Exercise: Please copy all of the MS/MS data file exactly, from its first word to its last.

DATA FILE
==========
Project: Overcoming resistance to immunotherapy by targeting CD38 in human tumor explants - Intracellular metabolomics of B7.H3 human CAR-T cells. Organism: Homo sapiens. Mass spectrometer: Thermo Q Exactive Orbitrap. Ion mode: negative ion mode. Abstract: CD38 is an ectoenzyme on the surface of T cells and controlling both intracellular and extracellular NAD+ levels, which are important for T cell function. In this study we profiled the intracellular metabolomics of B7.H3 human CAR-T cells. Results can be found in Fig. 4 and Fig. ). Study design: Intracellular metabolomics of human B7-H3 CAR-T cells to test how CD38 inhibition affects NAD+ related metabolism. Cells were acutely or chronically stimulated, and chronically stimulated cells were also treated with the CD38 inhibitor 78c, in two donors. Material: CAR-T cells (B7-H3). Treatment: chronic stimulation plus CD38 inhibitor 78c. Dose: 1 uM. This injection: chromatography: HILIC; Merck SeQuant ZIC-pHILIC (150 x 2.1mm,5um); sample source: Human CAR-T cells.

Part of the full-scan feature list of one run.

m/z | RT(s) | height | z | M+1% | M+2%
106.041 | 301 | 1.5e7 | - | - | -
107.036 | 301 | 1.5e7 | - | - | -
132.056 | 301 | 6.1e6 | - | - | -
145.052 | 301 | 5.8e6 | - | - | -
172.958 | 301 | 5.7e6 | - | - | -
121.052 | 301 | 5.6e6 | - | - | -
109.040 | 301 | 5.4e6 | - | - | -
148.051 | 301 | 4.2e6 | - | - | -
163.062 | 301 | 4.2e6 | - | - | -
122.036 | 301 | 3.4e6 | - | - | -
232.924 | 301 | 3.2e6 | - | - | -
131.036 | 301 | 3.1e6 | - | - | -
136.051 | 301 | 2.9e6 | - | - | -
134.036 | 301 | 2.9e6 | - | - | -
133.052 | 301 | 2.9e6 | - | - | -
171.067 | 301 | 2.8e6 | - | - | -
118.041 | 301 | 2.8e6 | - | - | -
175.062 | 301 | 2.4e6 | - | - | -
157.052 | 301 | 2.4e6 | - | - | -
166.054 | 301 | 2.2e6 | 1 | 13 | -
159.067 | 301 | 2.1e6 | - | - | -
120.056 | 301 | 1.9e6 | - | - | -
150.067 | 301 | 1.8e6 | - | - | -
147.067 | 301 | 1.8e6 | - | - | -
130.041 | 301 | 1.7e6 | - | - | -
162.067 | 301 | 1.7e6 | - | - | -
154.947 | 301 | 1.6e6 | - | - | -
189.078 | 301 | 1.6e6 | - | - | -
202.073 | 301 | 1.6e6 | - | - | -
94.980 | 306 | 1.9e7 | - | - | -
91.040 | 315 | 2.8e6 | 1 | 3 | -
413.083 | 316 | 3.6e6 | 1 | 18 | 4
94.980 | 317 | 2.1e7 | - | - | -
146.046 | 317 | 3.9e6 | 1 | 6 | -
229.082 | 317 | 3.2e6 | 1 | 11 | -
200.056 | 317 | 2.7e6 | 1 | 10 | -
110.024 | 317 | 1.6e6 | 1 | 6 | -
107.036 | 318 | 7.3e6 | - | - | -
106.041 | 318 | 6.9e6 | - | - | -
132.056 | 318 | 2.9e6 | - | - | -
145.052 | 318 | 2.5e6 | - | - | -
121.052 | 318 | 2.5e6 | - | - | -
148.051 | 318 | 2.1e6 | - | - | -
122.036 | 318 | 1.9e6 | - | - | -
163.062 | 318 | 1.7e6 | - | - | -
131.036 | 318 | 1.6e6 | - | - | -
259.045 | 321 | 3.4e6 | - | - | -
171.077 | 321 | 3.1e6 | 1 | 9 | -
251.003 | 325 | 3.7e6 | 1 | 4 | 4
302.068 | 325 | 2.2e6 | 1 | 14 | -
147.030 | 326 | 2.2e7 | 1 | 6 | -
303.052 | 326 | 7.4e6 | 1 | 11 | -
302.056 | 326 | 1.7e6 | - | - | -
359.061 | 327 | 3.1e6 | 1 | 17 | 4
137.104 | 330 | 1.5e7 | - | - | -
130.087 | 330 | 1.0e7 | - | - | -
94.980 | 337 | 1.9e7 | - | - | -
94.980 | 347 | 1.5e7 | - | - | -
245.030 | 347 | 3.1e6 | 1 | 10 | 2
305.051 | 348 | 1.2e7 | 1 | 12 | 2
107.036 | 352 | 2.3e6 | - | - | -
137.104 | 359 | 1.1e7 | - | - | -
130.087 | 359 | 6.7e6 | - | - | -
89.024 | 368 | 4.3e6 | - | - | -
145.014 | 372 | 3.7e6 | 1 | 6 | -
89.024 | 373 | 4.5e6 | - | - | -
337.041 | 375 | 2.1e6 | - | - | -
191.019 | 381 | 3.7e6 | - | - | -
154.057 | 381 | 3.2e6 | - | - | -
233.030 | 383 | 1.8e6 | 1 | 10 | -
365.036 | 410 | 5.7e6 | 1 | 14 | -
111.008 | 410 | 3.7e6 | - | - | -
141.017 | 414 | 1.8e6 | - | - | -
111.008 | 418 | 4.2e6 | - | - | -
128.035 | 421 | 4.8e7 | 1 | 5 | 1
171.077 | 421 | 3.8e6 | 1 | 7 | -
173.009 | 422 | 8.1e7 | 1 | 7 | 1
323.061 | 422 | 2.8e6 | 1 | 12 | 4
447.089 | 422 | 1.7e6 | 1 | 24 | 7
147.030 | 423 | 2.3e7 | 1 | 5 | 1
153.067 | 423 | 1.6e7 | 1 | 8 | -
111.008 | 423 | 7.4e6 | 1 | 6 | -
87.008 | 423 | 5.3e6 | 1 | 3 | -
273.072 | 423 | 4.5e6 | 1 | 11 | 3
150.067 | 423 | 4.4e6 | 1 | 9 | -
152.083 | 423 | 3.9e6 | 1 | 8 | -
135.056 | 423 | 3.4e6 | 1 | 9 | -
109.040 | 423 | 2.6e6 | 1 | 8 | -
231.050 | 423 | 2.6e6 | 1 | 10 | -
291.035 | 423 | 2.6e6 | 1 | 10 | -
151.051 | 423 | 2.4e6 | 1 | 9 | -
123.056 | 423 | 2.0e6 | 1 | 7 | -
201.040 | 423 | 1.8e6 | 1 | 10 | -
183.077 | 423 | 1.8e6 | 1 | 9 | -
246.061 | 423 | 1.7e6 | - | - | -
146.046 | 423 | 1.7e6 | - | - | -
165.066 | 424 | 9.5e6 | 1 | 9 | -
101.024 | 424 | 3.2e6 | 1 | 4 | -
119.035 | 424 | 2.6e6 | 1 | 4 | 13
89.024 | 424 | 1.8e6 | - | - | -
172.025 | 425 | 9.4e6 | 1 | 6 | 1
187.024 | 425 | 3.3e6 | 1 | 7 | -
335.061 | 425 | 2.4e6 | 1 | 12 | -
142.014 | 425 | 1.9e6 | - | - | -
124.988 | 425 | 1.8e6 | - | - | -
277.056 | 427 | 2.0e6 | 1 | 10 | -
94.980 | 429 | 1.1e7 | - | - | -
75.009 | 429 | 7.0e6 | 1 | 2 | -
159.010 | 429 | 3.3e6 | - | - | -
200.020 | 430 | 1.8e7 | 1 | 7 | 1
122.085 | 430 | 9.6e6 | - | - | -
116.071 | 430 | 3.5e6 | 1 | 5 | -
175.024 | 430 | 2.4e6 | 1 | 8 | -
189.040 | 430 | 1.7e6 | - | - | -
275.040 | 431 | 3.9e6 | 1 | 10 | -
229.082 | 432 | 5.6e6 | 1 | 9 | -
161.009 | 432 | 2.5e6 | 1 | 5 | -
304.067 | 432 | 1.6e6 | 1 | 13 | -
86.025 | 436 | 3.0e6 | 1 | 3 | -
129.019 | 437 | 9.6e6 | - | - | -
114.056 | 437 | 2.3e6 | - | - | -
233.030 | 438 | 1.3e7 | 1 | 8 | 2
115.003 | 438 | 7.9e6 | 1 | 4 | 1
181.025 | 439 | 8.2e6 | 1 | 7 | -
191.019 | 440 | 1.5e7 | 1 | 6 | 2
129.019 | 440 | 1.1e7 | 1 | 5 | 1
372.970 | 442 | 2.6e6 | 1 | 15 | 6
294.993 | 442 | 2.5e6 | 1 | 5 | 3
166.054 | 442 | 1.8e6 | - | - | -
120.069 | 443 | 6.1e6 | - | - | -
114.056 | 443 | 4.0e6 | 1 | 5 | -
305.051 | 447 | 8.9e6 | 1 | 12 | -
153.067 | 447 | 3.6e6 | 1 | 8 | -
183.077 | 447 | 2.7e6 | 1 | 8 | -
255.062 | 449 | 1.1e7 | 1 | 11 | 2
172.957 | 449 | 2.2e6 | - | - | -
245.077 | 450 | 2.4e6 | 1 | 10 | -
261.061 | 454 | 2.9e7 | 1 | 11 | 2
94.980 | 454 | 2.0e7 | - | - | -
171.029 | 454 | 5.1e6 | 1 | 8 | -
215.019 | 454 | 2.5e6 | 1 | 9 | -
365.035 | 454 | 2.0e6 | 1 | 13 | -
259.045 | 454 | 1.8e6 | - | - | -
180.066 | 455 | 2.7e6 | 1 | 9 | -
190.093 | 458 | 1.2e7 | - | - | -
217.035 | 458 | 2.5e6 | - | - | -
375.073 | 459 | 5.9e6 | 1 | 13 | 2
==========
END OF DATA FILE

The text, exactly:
Project: Overcoming resistance to immunotherapy by targeting CD38 in human tumor explants - Intracellular metabolomics of B7.H3 human CAR-T cells. Organism: Homo sapiens. Mass spectrometer: Thermo Q Exactive Orbitrap. Ion mode: negative ion mode. Abstract: CD38 is an ectoenzyme on the surface of T cells and controlling both intracellular and extracellular NAD+ levels, which are important for T cell function. In this study we profiled the intracellular metabolomics of B7.H3 human CAR-T cells. Results can be found in Fig. 4 and Fig. ). Study design: Intracellular metabolomics of human B7-H3 CAR-T cells to test how CD38 inhibition affects NAD+ related metabolism. Cells were acutely or chronically stimulated, and chronically stimulated cells were also treated with the CD38 inhibitor 78c, in two donors. Material: CAR-T cells (B7-H3). Treatment: chronic stimulation plus CD38 inhibitor 78c. Dose: 1 uM. This injection: chromatography: HILIC; Merck SeQuant ZIC-pHILIC (150 x 2.1mm,5um); sample source: Human CAR-T cells.

Part of the full-scan feature list of one run.

m/z | RT(s) | height | z | M+1% | M+2%
106.041 | 301 | 1.5e7 | - | - | -
107.036 | 301 | 1.5e7 | - | - | -
132.056 | 301 | 6.1e6 | - | - | -
145.052 | 301 | 5.8e6 | - | - | -
172.958 | 301 | 5.7e6 | - | - | -
121.052 | 301 | 5.6e6 | - | - | -
109.040 | 301 | 5.4e6 | - | - | -
148.051 | 301 | 4.2e6 | - | - | -
163.062 | 301 | 4.2e6 | - | - | -
122.036 | 301 | 3.4e6 | - | - | -
232.924 | 301 | 3.2e6 | - | - | -
131.036 | 301 | 3.1e6 | - | - | -
136.051 | 301 | 2.9e6 | - | - | -
134.036 | 301 | 2.9e6 | - | - | -
133.052 | 301 | 2.9e6 | - | - | -
171.067 | 301 | 2.8e6 | - | - | -
118.041 | 301 | 2.8e6 | - | - | -
175.062 | 301 | 2.4e6 | - | - | -
157.052 | 301 | 2.4e6 | - | - | -
166.054 | 301 | 2.2e6 | 1 | 13 | -
159.067 | 301 | 2.1e6 | - | - | -
120.056 | 301 | 1.9e6 | - | - | -
150.067 | 301 | 1.8e6 | - | - | -
147.067 | 301 | 1.8e6 | - | - | -
130.041 | 301 | 1.7e6 | - | - | -
162.067 | 301 | 1.7e6 | - | - | -
154.947 | 301 | 1.6e6 | - | - | -
189.078 | 301 | 1.6e6 | - | - | -
202.073 | 301 | 1.6e6 | - | - | -
94.980 | 306 | 1.9e7 | - | - | -
91.040 | 315 | 2.8e6 | 1 | 3 | -
413.083 | 316 | 3.6e6 | 1 | 18 | 4
94.980 | 317 | 2.1e7 | - | - | -
146.046 | 317 | 3.9e6 | 1 | 6 | -
229.082 | 317 | 3.2e6 | 1 | 11 | -
200.056 | 317 | 2.7e6 | 1 | 10 | -
110.024 | 317 | 1.6e6 | 1 | 6 | -
107.036 | 318 | 7.3e6 | - | - | -
106.041 | 318 | 6.9e6 | - | - | -
132.056 | 318 | 2.9e6 | - | - | -
145.052 | 318 | 2.5e6 | - | - | -
121.052 | 318 | 2.5e6 | - | - | -
148.051 | 318 | 2.1e6 | - | - | -
122.036 | 318 | 1.9e6 | - | - | -
163.062 | 318 | 1.7e6 | - | - | -
131.036 | 318 | 1.6e6 | - | - | -
259.045 | 321 | 3.4e6 | - | - | -
171.077 | 321 | 3.1e6 | 1 | 9 | -
251.003 | 325 | 3.7e6 | 1 | 4 | 4
302.068 | 325 | 2.2e6 | 1 | 14 | -
147.030 | 326 | 2.2e7 | 1 | 6 | -
303.052 | 326 | 7.4e6 | 1 | 11 | -
302.056 | 326 | 1.7e6 | - | - | -
359.061 | 327 | 3.1e6 | 1 | 17 | 4
137.104 | 330 | 1.5e7 | - | - | -
130.087 | 330 | 1.0e7 | - | - | -
94.980 | 337 | 1.9e7 | - | - | -
94.980 | 347 | 1.5e7 | - | - | -
245.030 | 347 | 3.1e6 | 1 | 10 | 2
305.051 | 348 | 1.2e7 | 1 | 12 | 2
107.036 | 352 | 2.3e6 | - | - | -
137.104 | 359 | 1.1e7 | - | - | -
130.087 | 359 | 6.7e6 | - | - | -
89.024 | 368 | 4.3e6 | - | - | -
145.014 | 372 | 3.7e6 | 1 | 6 | -
89.024 | 373 | 4.5e6 | - | - | -
337.041 | 375 | 2.1e6 | - | - | -
191.019 | 381 | 3.7e6 | - | - | -
154.057 | 381 | 3.2e6 | - | - | -
233.030 | 383 | 1.8e6 | 1 | 10 | -
365.036 | 410 | 5.7e6 | 1 | 14 | -
111.008 | 410 | 3.7e6 | - | - | -
141.017 | 414 | 1.8e6 | - | - | -
111.008 | 418 | 4.2e6 | - | - | -
128.035 | 421 | 4.8e7 | 1 | 5 | 1
171.077 | 421 | 3.8e6 | 1 | 7 | -
173.009 | 422 | 8.1e7 | 1 | 7 | 1
323.061 | 422 | 2.8e6 | 1 | 12 | 4
447.089 | 422 | 1.7e6 | 1 | 24 | 7
147.030 | 423 | 2.3e7 | 1 | 5 | 1
153.067 | 423 | 1.6e7 | 1 | 8 | -
111.008 | 423 | 7.4e6 | 1 | 6 | -
87.008 | 423 | 5.3e6 | 1 | 3 | -
273.072 | 423 | 4.5e6 | 1 | 11 | 3
150.067 | 423 | 4.4e6 | 1 | 9 | -
152.083 | 423 | 3.9e6 | 1 | 8 | -
135.056 | 423 | 3.4e6 | 1 | 9 | -
109.040 | 423 | 2.6e6 | 1 | 8 | -
231.050 | 423 | 2.6e6 | 1 | 10 | -
291.035 | 423 | 2.6e6 | 1 | 10 | -
151.051 | 423 | 2.4e6 | 1 | 9 | -
123.056 | 423 | 2.0e6 | 1 | 7 | -
201.040 | 423 | 1.8e6 | 1 | 10 | -
183.077 | 423 | 1.8e6 | 1 | 9 | -
246.061 | 423 | 1.7e6 | - | - | -
146.046 | 423 | 1.7e6 | - | - | -
165.066 | 424 | 9.5e6 | 1 | 9 | -
101.024 | 424 | 3.2e6 | 1 | 4 | -
119.035 | 424 | 2.6e6 | 1 | 4 | 13
89.024 | 424 | 1.8e6 | - | - | -
172.025 | 425 | 9.4e6 | 1 | 6 | 1
187.024 | 425 | 3.3e6 | 1 | 7 | -
335.061 | 425 | 2.4e6 | 1 | 12 | -
142.014 | 425 | 1.9e6 | - | - | -
124.988 | 425 | 1.8e6 | - | - | -
277.056 | 427 | 2.0e6 | 1 | 10 | -
94.980 | 429 | 1.1e7 | - | - | -
75.009 | 429 | 7.0e6 | 1 | 2 | -
159.010 | 429 | 3.3e6 | - | - | -
200.020 | 430 | 1.8e7 | 1 | 7 | 1
122.085 | 430 | 9.6e6 | - | - | -
116.071 | 430 | 3.5e6 | 1 | 5 | -
175.024 | 430 | 2.4e6 | 1 | 8 | -
189.040 | 430 | 1.7e6 | - | - | -
275.040 | 431 | 3.9e6 | 1 | 10 | -
229.082 | 432 | 5.6e6 | 1 | 9 | -
161.009 | 432 | 2.5e6 | 1 | 5 | -
304.067 | 432 | 1.6e6 | 1 | 13 | -
86.025 | 436 | 3.0e6 | 1 | 3 | -
129.019 | 437 | 9.6e6 | - | - | -
114.056 | 437 | 2.3e6 | - | - | -
233.030 | 438 | 1.3e7 | 1 | 8 | 2
115.003 | 438 | 7.9e6 | 1 | 4 | 1
181.025 | 439 | 8.2e6 | 1 | 7 | -
191.019 | 440 | 1.5e7 | 1 | 6 | 2
129.019 | 440 | 1.1e7 | 1 | 5 | 1
372.970 | 442 | 2.6e6 | 1 | 15 | 6
294.993 | 442 | 2.5e6 | 1 | 5 | 3
166.054 | 442 | 1.8e6 | - | - | -
120.069 | 443 | 6.1e6 | - | - | -
114.056 | 443 | 4.0e6 | 1 | 5 | -
305.051 | 447 | 8.9e6 | 1 | 12 | -
153.067 | 447 | 3.6e6 | 1 | 8 | -
183.077 | 447 | 2.7e6 | 1 | 8 | -
255.062 | 449 | 1.1e7 | 1 | 11 | 2
172.957 | 449 | 2.2e6 | - | - | -
245.077 | 450 | 2.4e6 | 1 | 10 | -
261.061 | 454 | 2.9e7 | 1 | 11 | 2
94.980 | 454 | 2.0e7 | - | - | -
171.029 | 454 | 5.1e6 | 1 | 8 | -
215.019 | 454 | 2.5e6 | 1 | 9 | -
365.035 | 454 | 2.0e6 | 1 | 13 | -
259.045 | 454 | 1.8e6 | - | - | -
180.066 | 455 | 2.7e6 | 1 | 9 | -
190.093 | 458 | 1.2e7 | - | - | -
217.035 | 458 | 2.5e6 | - | - | -
375.073 | 459 | 5.9e6 | 1 | 13 | 2